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Spitzer Speaks at Groundbreaking Conference on Minimum Wage Enforcement

March 18, 2005

For Immediate Release
Friday, March 18, 2005

Contact Information:
Catherine Ruckelshaus, National Employment Law Project, 914 588–9909
Amy Sugimori, National Employment Law Project,
512 589–6546
Natalia Kennedy, 212 998–6736

Spitzer Speaks at Groundbreaking Conference on Minimum Wage Enforcement
Diverse Groups from Across the Country Gather to Combat Labor Violations

New York, NY New York State Attorney General Eliot Spitzer gave the keynote address to over 70 community and labor groups from across the country today at the groundbreaking national conference Enforcing the Minimum Wage for Working Families: A Conference on New Strategies for Communities and Government, held at New York University School of Law. The conference brought together an impressive array of community and labor activists, advocates and government officials to craft innovative solutions to minimum wage and overtime violations.

This conference comes on the heels of the recent New York state minimum wage increase from $5.15 to $6.00 dollars an hour. In response to the aftermath of stories about low-wage workers and employers lack of knowledge on the increase, Attorney General Spitzer held meetings to inform them of the increased wage and offered his support in enforcing their rights.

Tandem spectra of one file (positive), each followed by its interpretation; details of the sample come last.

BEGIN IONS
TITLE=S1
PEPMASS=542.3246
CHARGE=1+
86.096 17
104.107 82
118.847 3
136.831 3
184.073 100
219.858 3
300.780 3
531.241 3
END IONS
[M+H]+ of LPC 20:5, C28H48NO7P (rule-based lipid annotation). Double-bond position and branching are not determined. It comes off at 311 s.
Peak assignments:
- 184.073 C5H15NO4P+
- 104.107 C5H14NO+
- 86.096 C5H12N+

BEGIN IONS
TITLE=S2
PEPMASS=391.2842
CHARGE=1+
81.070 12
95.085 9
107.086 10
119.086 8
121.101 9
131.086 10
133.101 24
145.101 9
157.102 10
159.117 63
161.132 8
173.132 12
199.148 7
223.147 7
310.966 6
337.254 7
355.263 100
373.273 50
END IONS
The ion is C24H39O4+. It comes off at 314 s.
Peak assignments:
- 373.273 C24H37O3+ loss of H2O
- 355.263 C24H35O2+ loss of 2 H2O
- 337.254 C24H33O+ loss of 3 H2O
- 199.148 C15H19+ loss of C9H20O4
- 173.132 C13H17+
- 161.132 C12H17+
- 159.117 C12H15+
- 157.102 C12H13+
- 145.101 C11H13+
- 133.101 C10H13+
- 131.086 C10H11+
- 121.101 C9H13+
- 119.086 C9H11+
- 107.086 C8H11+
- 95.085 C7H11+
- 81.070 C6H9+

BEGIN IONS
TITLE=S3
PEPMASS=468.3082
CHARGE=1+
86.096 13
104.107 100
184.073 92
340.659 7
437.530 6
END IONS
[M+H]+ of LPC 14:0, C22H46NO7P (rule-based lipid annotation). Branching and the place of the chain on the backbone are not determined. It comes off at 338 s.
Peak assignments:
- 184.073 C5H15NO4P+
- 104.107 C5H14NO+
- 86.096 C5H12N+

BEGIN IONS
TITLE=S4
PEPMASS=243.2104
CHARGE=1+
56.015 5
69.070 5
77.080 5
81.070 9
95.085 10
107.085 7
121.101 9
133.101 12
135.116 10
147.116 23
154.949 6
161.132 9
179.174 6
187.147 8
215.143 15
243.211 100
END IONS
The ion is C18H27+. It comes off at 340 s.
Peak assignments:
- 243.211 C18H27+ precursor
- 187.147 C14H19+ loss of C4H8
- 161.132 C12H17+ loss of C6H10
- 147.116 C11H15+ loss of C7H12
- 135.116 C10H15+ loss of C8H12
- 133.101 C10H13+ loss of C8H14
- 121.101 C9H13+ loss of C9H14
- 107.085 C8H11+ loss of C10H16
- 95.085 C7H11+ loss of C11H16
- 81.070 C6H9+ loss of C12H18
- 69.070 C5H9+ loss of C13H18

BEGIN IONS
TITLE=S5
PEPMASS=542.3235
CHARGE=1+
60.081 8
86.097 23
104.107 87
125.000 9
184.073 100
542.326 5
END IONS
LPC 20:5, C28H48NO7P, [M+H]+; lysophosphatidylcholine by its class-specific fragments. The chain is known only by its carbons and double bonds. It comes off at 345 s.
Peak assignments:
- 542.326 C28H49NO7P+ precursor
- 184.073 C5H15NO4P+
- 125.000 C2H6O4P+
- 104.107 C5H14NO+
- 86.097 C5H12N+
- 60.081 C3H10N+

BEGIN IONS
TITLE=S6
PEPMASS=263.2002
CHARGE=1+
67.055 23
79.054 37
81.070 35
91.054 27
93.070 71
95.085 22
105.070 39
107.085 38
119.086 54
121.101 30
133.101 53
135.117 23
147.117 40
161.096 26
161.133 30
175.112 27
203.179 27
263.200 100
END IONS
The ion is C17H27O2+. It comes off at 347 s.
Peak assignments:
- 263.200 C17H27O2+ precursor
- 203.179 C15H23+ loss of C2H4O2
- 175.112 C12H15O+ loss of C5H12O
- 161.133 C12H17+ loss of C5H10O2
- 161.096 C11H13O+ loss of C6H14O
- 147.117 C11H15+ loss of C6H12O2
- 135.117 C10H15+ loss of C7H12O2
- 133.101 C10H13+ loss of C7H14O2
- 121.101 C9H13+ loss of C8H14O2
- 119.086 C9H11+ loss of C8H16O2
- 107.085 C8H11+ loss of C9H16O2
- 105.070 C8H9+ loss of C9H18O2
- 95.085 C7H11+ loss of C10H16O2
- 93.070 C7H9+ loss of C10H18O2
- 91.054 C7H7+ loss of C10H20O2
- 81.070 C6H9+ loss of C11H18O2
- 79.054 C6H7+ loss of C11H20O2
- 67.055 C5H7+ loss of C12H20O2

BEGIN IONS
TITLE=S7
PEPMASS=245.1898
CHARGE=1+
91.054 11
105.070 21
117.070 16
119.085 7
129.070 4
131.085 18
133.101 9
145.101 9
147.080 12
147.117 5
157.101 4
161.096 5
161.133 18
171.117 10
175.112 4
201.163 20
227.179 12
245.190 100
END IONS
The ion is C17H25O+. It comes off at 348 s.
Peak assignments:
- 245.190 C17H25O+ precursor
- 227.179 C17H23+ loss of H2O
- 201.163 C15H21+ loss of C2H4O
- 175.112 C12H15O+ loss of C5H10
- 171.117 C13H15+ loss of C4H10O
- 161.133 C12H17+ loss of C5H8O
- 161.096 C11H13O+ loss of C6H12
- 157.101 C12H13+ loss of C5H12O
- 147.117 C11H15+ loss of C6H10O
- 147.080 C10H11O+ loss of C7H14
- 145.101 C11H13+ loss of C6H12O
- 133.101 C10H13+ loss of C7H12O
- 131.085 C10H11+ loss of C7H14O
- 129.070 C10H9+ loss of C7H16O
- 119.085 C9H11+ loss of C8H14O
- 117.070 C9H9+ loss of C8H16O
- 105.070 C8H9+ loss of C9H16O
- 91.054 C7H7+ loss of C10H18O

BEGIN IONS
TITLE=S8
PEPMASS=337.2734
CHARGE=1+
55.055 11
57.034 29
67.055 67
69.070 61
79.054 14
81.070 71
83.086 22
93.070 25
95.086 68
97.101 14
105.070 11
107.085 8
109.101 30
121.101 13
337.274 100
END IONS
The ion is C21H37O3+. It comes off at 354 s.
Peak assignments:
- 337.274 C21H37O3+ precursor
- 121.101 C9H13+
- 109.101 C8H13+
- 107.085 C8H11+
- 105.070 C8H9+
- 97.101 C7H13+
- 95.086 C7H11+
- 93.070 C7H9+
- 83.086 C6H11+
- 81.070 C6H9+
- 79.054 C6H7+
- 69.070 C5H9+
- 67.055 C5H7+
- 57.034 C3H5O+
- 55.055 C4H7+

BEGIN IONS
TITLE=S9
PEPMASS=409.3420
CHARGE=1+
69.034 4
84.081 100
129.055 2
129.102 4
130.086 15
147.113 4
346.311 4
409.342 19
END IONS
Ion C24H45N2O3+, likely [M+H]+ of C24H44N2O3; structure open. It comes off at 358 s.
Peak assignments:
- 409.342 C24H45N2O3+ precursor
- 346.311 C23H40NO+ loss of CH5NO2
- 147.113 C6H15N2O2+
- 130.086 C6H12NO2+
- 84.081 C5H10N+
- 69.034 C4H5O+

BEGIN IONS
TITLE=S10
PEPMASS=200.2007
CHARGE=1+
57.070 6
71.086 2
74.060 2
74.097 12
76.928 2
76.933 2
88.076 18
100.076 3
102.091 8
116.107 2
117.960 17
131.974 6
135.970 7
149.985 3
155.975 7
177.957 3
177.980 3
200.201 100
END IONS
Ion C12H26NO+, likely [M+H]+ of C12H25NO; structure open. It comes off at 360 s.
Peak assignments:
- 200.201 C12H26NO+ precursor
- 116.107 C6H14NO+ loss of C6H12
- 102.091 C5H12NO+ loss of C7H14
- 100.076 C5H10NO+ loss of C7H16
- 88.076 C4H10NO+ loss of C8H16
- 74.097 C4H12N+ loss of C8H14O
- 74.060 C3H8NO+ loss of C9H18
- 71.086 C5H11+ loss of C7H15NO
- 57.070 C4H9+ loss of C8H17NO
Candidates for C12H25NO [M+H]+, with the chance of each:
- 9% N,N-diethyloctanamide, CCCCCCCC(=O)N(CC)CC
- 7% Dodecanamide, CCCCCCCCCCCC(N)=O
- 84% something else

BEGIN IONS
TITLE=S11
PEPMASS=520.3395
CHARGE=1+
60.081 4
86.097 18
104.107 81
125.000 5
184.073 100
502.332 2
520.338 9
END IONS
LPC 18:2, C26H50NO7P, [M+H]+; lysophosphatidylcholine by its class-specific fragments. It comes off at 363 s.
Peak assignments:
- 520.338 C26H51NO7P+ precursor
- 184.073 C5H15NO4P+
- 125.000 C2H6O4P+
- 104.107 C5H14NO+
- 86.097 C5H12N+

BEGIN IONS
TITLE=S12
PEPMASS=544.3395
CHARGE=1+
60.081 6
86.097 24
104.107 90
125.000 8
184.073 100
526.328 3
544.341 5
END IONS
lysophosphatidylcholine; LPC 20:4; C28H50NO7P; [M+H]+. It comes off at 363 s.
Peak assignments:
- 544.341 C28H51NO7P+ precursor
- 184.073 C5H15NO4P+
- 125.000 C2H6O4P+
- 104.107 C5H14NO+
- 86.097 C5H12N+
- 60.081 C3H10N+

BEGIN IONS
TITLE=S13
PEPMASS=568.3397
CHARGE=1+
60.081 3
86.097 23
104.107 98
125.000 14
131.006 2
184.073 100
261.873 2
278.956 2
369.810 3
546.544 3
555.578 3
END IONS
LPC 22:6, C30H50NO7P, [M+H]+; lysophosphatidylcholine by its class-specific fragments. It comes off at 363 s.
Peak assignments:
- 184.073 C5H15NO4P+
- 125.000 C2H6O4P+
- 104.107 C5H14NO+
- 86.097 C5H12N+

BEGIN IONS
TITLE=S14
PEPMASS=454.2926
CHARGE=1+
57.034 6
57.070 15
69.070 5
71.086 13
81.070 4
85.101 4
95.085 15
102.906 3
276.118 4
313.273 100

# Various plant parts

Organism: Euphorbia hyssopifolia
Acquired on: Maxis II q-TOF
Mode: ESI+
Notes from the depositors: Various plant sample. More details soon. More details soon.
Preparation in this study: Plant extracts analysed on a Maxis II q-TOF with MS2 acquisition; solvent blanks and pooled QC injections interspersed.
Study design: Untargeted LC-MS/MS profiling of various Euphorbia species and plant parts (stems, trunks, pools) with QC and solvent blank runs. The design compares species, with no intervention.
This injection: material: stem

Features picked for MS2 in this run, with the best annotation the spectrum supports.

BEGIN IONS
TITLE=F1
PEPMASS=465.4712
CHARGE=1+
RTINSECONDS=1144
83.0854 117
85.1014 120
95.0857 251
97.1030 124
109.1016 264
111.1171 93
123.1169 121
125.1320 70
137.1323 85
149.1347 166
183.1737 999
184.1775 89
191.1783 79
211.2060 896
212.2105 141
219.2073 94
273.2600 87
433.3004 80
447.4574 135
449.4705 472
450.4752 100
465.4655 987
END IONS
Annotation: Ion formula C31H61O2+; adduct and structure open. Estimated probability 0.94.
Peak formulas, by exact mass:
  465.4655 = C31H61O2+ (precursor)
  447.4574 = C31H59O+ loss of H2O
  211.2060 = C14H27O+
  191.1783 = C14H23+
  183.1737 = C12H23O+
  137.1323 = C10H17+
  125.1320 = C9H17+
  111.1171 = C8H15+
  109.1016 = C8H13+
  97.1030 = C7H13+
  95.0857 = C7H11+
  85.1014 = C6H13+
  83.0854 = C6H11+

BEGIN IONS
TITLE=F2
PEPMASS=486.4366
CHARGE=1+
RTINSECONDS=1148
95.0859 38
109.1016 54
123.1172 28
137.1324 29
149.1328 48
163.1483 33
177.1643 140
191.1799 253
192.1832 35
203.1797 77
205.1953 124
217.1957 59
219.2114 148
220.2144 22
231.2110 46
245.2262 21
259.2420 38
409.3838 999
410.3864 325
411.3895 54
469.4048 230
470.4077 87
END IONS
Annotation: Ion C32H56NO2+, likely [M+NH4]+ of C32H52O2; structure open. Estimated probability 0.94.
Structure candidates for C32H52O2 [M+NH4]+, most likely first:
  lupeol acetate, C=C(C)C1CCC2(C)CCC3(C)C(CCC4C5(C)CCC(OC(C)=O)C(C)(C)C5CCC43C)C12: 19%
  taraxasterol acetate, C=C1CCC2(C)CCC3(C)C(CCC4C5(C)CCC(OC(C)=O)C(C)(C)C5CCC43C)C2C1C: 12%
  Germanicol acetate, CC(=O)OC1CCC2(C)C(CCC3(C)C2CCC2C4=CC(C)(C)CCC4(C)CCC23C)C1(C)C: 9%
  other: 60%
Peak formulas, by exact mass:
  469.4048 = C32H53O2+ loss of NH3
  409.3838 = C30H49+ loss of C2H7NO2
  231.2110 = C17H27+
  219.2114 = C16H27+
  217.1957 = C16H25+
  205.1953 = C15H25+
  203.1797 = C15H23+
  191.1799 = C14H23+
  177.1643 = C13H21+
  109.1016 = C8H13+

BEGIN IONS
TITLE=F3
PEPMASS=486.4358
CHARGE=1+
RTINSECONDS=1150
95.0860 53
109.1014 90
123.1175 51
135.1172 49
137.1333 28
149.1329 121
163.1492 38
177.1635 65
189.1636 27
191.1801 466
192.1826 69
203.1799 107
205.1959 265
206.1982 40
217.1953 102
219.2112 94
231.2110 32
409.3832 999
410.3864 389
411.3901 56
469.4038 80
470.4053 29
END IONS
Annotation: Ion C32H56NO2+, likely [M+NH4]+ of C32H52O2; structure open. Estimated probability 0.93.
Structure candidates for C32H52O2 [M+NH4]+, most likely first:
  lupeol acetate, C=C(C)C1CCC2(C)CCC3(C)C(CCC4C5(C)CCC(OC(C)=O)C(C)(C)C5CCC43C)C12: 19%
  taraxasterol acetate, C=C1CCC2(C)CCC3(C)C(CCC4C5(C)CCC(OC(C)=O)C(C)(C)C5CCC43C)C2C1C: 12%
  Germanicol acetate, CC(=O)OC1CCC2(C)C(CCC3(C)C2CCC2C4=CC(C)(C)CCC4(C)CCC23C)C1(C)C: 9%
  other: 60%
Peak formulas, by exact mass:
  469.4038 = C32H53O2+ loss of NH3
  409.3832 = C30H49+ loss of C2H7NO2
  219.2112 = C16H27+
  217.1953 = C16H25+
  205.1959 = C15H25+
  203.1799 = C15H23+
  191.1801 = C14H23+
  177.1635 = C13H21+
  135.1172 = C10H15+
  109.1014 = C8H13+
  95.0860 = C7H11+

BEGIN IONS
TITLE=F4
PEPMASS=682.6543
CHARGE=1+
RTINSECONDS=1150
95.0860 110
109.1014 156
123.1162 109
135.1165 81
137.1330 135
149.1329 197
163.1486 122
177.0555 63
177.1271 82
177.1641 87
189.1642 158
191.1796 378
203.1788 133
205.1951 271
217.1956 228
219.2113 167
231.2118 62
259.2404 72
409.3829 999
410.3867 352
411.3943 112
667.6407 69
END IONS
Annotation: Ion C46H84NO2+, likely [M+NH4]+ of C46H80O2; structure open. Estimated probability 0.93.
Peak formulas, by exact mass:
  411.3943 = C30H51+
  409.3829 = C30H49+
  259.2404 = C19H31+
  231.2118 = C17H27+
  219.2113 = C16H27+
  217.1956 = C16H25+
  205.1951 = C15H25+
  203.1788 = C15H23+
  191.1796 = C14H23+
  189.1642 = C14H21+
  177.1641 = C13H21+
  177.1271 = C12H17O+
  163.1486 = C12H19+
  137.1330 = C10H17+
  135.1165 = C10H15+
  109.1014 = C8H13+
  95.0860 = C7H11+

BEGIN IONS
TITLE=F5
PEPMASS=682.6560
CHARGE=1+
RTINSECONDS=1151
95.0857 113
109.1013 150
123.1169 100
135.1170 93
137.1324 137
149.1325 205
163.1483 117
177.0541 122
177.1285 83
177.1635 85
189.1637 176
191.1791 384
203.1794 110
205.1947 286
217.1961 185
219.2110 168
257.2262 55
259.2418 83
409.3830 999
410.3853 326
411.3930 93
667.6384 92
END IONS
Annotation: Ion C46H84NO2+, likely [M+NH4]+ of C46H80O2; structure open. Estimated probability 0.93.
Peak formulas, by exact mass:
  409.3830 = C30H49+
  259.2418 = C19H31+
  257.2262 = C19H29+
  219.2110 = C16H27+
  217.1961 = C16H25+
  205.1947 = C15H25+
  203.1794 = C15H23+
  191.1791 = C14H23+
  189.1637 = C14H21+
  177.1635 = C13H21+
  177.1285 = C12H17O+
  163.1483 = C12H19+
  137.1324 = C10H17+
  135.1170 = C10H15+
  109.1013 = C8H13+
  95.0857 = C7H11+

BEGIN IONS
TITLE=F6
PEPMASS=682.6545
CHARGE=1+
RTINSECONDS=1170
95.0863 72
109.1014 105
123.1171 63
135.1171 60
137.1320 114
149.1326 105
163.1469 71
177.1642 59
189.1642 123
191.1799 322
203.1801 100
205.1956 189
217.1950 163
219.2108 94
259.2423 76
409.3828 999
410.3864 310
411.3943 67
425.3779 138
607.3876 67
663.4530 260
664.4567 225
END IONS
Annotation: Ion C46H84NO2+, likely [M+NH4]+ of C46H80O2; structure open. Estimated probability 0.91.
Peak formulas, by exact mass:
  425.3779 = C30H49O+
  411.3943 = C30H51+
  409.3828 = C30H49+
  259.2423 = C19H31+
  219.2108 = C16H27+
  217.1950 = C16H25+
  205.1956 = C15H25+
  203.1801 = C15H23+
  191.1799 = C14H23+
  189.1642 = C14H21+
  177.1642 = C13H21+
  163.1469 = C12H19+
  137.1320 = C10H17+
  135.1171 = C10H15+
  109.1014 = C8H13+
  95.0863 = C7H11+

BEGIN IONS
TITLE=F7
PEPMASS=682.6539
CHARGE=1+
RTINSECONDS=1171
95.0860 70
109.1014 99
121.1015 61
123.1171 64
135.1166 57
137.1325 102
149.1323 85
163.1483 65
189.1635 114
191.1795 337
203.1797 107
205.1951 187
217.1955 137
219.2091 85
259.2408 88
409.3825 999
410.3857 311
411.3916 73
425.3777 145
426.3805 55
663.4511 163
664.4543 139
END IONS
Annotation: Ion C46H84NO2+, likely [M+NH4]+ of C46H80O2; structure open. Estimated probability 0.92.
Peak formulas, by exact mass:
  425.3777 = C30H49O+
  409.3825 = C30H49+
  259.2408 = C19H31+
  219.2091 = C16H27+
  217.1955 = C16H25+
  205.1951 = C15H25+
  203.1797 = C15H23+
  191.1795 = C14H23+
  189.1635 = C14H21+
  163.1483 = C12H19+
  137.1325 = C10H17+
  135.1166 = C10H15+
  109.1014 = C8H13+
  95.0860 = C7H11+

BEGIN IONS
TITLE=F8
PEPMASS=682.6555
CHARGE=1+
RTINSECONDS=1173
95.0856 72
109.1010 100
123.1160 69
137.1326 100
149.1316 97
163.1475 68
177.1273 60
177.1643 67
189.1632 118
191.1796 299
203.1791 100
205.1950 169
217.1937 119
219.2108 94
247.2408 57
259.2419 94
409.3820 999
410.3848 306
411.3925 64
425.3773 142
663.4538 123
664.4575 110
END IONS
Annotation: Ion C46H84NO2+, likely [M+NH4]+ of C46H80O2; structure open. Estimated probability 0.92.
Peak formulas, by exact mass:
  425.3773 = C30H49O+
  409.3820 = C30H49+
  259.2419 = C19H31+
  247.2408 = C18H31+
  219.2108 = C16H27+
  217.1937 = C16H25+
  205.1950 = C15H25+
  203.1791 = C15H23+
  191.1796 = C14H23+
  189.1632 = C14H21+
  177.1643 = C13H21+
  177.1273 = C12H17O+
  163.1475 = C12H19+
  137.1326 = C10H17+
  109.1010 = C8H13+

Unfortunately the struggle for workers rights did not end in 1935. While workers acquired the right to a minimum wage and a right to organize, a right without enforcement is no right at all, Spitzer told the 200 people at the conference.

Enforcing the Minimum Wage for Working Families comes at a crucial time when wage and hour violations are a growing problem. In response to the lack of enforcement, the conference briefings highlighted successful and creative community-government collaboration models as well as legislative and industry-based initiatives to protect and enforce minimum wage standards.

The level of recent worker-led activity around enforcement of the most basic rights to be paid the minimum wage and overtime is astonishing, said Catherine Ruckelshaus, Litigation Director of the National Employment Law Project. We’ve worked with groups fighting for wages for day laborers, janitors, home health care workers, dry wallers, poultry plant processors, painters, retail workers, taxi and truck drivers, to name a few, and all of them are saying the same thing: ‘pay us for the work we do, and dont take us for granted!’”

According to research, compliance levels with the Fair Labor Standards Act are as low as 5% in restaurants and 35% in hotels and motels. Some 60% of nursing homes violate the act. By one estimate, workers would receive an additional $19 billion annually if employers obeyed the law. There are significant economic effects resulting from these pervasive violations, including a downward pull on wages and work conditions in the general labor market, depressed living standards and diminished consumer purchasing power.

This conference is the first step in what we hope will be a national effort to end the widespread exploitation of low-wage and immigrant workers, says Annette Bernhardt, Senior Policy Analyst at the Brennan Center for Justice. Working families deserve to earn their fair share after a hard days work anything else is unacceptable.

The conference is sponsored by the National Employment Law Project (NELP) and the Brennan Center for Justice at NYU School of Law.